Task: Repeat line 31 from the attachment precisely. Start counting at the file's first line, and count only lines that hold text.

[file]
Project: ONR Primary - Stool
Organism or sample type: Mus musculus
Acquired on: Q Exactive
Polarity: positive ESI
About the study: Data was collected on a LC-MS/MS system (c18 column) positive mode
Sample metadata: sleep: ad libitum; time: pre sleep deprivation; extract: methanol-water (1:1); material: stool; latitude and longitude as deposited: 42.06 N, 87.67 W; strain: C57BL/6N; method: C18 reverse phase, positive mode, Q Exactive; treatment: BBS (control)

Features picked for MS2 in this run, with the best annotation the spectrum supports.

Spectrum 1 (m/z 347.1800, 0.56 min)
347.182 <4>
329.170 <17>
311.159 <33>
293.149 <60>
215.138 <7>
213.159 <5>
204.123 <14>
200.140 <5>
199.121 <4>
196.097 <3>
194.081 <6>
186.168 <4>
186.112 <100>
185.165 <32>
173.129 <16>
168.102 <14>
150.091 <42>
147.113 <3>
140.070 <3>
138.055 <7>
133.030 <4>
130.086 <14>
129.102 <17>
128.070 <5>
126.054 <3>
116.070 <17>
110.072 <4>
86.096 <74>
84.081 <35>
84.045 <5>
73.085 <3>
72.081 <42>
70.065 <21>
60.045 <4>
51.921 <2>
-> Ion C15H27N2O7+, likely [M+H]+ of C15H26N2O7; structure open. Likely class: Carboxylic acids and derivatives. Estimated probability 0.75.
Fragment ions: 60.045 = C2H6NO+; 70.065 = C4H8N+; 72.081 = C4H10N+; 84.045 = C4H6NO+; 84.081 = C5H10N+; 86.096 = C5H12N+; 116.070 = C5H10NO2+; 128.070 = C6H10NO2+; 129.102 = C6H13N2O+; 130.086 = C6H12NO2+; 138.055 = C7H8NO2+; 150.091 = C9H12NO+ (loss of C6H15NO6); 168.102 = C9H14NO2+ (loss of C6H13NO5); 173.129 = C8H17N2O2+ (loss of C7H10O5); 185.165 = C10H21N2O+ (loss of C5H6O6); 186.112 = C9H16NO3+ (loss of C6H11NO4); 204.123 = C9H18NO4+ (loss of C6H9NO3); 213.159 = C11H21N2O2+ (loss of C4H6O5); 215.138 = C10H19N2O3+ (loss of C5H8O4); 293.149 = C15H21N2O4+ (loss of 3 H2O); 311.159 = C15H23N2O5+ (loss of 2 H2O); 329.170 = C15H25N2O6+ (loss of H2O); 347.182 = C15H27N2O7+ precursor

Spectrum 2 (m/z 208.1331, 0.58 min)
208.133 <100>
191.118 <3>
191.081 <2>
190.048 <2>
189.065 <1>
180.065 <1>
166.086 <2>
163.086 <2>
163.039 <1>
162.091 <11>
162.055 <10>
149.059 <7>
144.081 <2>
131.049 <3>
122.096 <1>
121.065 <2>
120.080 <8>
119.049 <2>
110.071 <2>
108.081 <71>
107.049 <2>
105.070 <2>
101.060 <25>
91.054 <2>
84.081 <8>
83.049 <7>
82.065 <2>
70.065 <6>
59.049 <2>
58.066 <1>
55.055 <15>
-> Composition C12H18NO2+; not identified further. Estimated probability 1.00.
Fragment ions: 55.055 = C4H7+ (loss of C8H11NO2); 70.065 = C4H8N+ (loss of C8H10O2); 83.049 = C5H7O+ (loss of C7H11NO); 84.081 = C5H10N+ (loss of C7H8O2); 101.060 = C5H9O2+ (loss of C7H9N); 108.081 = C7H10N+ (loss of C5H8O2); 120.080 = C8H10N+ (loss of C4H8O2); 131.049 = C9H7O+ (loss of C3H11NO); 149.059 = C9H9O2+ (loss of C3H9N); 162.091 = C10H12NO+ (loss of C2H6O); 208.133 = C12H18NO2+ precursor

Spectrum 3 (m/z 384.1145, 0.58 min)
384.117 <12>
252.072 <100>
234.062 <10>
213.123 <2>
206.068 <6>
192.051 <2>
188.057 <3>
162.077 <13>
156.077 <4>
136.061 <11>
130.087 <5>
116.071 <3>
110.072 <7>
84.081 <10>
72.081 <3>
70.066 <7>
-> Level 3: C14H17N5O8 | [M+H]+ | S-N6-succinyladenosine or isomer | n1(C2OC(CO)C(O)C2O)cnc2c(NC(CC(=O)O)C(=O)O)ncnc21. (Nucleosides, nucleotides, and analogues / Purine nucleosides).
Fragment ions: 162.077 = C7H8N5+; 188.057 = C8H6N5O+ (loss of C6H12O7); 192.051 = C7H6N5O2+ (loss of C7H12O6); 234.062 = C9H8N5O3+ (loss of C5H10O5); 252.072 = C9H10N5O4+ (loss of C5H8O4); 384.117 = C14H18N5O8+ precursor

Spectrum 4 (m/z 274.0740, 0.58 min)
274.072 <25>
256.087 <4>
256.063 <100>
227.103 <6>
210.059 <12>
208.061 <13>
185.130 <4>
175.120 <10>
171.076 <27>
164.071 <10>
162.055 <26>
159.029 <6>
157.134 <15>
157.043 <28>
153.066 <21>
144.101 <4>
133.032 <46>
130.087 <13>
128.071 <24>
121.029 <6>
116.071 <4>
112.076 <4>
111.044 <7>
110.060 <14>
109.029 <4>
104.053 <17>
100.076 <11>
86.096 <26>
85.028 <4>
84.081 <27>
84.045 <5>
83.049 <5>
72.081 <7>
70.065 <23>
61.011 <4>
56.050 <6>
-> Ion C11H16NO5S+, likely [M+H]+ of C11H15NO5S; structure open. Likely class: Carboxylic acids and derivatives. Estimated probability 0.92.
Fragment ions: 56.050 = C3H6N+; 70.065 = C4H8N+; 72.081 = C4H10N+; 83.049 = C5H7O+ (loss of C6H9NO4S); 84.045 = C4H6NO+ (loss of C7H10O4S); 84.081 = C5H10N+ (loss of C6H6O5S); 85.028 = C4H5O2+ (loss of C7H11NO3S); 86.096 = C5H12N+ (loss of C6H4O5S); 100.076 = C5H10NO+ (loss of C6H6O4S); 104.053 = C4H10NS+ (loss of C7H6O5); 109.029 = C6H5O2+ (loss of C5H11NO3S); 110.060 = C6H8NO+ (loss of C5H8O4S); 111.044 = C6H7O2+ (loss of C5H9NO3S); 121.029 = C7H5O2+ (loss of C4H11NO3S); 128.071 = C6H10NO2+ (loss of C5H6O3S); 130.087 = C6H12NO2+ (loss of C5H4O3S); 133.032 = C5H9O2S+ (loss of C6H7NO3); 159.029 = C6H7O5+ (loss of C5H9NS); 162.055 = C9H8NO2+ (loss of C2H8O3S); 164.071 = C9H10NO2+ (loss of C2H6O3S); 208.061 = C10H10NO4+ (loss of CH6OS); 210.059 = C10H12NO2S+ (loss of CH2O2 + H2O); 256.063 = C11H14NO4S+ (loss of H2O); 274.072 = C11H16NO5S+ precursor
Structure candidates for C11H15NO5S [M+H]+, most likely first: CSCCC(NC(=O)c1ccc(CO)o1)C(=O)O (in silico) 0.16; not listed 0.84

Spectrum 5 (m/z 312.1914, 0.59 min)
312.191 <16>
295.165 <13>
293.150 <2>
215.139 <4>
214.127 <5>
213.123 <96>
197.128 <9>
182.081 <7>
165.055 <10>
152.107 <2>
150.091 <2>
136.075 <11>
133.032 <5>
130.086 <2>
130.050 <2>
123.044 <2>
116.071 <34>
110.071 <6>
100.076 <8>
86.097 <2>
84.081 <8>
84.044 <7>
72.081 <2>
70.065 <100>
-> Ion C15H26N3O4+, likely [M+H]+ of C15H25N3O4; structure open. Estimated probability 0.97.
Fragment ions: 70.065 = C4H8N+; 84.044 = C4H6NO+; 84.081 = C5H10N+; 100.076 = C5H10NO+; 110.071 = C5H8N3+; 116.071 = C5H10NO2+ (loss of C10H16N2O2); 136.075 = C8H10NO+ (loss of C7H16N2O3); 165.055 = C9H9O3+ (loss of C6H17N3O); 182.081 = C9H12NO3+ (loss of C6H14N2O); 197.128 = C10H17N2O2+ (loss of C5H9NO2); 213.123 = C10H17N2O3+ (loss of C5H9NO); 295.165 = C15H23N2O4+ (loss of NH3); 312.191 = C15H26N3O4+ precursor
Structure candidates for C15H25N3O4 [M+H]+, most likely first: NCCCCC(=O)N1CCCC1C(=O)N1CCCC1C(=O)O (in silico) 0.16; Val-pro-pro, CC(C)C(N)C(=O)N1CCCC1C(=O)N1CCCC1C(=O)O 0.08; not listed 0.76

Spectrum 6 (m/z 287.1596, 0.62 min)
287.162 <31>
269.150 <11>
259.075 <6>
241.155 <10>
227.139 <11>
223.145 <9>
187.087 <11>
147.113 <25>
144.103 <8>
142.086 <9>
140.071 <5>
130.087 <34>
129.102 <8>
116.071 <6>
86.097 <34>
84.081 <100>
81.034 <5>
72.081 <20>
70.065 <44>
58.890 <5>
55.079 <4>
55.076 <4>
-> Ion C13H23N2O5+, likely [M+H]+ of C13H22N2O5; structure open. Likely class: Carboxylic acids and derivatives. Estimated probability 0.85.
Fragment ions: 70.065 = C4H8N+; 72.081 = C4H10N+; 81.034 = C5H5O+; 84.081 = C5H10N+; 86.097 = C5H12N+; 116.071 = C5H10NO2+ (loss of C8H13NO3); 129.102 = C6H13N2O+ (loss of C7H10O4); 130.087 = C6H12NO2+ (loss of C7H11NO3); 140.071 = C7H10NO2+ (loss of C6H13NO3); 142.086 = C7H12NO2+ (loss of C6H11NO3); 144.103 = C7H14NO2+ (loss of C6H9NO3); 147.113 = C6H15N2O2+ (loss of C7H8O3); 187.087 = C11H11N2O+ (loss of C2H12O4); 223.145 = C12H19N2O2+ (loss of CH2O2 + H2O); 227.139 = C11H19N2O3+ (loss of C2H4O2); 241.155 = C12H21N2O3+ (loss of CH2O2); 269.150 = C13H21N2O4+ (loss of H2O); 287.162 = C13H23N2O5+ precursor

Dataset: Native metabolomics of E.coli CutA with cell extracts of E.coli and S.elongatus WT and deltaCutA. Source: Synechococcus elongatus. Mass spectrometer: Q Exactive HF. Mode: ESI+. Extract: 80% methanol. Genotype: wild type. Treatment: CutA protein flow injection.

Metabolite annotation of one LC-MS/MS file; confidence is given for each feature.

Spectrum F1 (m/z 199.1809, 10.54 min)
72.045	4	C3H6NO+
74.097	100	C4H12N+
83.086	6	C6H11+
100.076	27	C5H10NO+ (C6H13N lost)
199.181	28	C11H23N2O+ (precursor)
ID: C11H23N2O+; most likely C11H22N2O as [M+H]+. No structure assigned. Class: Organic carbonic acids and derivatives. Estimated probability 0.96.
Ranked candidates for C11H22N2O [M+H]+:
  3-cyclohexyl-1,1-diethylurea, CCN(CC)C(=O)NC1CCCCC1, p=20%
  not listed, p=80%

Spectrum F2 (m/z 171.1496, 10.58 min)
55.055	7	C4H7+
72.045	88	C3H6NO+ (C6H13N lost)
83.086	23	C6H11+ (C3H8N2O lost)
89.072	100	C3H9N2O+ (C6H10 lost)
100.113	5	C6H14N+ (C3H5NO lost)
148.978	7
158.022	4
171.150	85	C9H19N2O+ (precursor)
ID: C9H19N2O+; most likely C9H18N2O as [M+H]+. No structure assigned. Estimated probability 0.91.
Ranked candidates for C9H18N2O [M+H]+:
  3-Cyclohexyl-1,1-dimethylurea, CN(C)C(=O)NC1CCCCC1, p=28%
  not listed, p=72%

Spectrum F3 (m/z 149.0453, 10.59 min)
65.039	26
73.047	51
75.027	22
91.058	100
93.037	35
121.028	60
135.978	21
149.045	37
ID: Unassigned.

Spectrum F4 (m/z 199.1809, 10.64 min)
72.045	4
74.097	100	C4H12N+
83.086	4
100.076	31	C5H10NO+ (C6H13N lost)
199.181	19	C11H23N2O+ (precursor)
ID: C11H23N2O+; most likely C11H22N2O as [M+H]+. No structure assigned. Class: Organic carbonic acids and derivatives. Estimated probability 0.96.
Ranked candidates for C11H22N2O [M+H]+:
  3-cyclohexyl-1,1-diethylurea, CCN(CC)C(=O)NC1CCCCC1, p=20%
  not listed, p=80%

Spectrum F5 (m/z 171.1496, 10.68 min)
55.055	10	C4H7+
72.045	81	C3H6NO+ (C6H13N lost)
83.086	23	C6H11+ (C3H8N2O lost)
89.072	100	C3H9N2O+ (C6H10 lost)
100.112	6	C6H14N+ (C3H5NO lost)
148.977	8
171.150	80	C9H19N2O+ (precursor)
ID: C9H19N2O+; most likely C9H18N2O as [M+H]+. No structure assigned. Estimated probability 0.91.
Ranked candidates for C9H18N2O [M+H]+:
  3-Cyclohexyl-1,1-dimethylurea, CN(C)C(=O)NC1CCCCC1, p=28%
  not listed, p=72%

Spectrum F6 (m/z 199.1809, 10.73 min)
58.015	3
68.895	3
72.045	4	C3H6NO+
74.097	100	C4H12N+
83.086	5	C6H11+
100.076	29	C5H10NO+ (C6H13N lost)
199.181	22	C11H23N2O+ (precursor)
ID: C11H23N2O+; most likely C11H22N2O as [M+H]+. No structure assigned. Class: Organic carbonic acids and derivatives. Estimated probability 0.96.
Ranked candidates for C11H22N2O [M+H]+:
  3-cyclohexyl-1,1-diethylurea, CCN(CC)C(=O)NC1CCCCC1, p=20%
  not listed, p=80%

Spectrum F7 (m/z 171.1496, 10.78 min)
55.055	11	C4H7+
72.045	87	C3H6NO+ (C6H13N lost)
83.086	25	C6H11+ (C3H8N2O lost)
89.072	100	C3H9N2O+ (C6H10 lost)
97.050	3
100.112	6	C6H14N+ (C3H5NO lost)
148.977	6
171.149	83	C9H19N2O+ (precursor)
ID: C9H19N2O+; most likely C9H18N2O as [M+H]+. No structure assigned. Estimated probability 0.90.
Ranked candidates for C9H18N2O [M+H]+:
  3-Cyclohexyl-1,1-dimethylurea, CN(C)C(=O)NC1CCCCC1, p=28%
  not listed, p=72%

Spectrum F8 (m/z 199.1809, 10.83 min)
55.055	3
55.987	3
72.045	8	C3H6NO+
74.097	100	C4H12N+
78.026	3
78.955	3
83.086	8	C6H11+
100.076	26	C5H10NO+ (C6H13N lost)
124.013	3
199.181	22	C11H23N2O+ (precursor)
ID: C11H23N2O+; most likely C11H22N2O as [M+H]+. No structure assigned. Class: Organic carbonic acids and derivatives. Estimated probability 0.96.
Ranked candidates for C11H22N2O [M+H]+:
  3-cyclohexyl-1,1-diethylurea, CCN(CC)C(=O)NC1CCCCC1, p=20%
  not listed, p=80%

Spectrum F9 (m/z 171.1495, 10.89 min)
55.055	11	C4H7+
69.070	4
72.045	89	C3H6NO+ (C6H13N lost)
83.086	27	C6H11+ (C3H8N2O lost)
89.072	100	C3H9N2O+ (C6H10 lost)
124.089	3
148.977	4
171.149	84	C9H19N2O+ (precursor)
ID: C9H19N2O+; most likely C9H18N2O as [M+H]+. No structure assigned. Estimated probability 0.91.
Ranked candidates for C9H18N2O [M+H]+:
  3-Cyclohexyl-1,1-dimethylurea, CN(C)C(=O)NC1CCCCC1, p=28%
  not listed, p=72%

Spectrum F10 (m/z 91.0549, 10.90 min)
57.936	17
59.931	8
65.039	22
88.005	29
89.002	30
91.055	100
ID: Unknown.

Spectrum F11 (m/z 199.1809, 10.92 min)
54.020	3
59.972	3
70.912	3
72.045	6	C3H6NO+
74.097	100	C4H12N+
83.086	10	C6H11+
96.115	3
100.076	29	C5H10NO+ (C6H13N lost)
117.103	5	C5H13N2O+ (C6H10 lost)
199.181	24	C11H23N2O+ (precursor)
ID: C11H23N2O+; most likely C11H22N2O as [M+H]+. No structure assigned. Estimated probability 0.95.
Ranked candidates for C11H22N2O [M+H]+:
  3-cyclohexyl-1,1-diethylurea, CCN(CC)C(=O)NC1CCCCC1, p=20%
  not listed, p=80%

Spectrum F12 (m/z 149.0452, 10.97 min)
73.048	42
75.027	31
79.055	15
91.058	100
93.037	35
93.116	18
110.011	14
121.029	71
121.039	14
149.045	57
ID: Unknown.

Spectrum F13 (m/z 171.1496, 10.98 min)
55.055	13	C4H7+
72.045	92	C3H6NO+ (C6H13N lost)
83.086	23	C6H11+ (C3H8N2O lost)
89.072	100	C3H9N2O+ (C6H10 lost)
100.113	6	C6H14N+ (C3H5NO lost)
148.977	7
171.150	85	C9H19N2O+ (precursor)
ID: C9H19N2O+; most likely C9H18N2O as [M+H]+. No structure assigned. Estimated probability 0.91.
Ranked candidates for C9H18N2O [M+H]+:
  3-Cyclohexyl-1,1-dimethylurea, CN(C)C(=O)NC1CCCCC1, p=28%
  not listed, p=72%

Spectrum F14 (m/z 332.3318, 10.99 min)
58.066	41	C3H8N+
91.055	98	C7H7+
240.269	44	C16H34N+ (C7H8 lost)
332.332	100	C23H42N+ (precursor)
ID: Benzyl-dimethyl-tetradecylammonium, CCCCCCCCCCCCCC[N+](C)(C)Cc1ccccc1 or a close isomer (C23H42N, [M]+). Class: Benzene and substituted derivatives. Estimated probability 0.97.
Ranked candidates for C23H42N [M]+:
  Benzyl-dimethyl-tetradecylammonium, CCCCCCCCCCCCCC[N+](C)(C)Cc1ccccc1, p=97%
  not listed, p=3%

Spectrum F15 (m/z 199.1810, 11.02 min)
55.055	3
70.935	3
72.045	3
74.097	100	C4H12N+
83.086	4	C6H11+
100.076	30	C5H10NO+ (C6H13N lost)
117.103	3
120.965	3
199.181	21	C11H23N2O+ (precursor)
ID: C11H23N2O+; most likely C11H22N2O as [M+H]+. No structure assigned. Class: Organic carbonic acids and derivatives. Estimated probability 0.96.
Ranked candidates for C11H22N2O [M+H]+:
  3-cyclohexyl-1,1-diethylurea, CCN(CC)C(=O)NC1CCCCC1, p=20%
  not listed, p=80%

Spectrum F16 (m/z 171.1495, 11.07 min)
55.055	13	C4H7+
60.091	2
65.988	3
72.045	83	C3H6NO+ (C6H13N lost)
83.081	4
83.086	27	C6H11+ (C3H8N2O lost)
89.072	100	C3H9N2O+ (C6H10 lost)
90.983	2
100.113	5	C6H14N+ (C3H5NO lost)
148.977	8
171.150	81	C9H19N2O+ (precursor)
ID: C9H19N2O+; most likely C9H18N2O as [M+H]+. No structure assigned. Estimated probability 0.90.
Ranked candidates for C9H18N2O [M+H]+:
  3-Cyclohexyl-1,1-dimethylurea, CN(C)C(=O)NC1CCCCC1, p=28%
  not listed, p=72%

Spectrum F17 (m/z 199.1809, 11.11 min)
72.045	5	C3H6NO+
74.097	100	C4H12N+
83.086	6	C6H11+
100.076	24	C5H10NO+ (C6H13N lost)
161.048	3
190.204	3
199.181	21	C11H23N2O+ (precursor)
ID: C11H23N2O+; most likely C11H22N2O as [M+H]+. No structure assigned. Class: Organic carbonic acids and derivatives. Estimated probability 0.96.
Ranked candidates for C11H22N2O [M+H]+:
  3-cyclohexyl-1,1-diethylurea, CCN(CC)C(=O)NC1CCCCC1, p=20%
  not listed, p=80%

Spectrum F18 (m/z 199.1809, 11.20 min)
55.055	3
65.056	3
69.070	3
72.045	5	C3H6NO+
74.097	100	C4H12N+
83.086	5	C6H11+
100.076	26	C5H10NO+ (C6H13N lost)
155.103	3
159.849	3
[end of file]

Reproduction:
129.102 <17>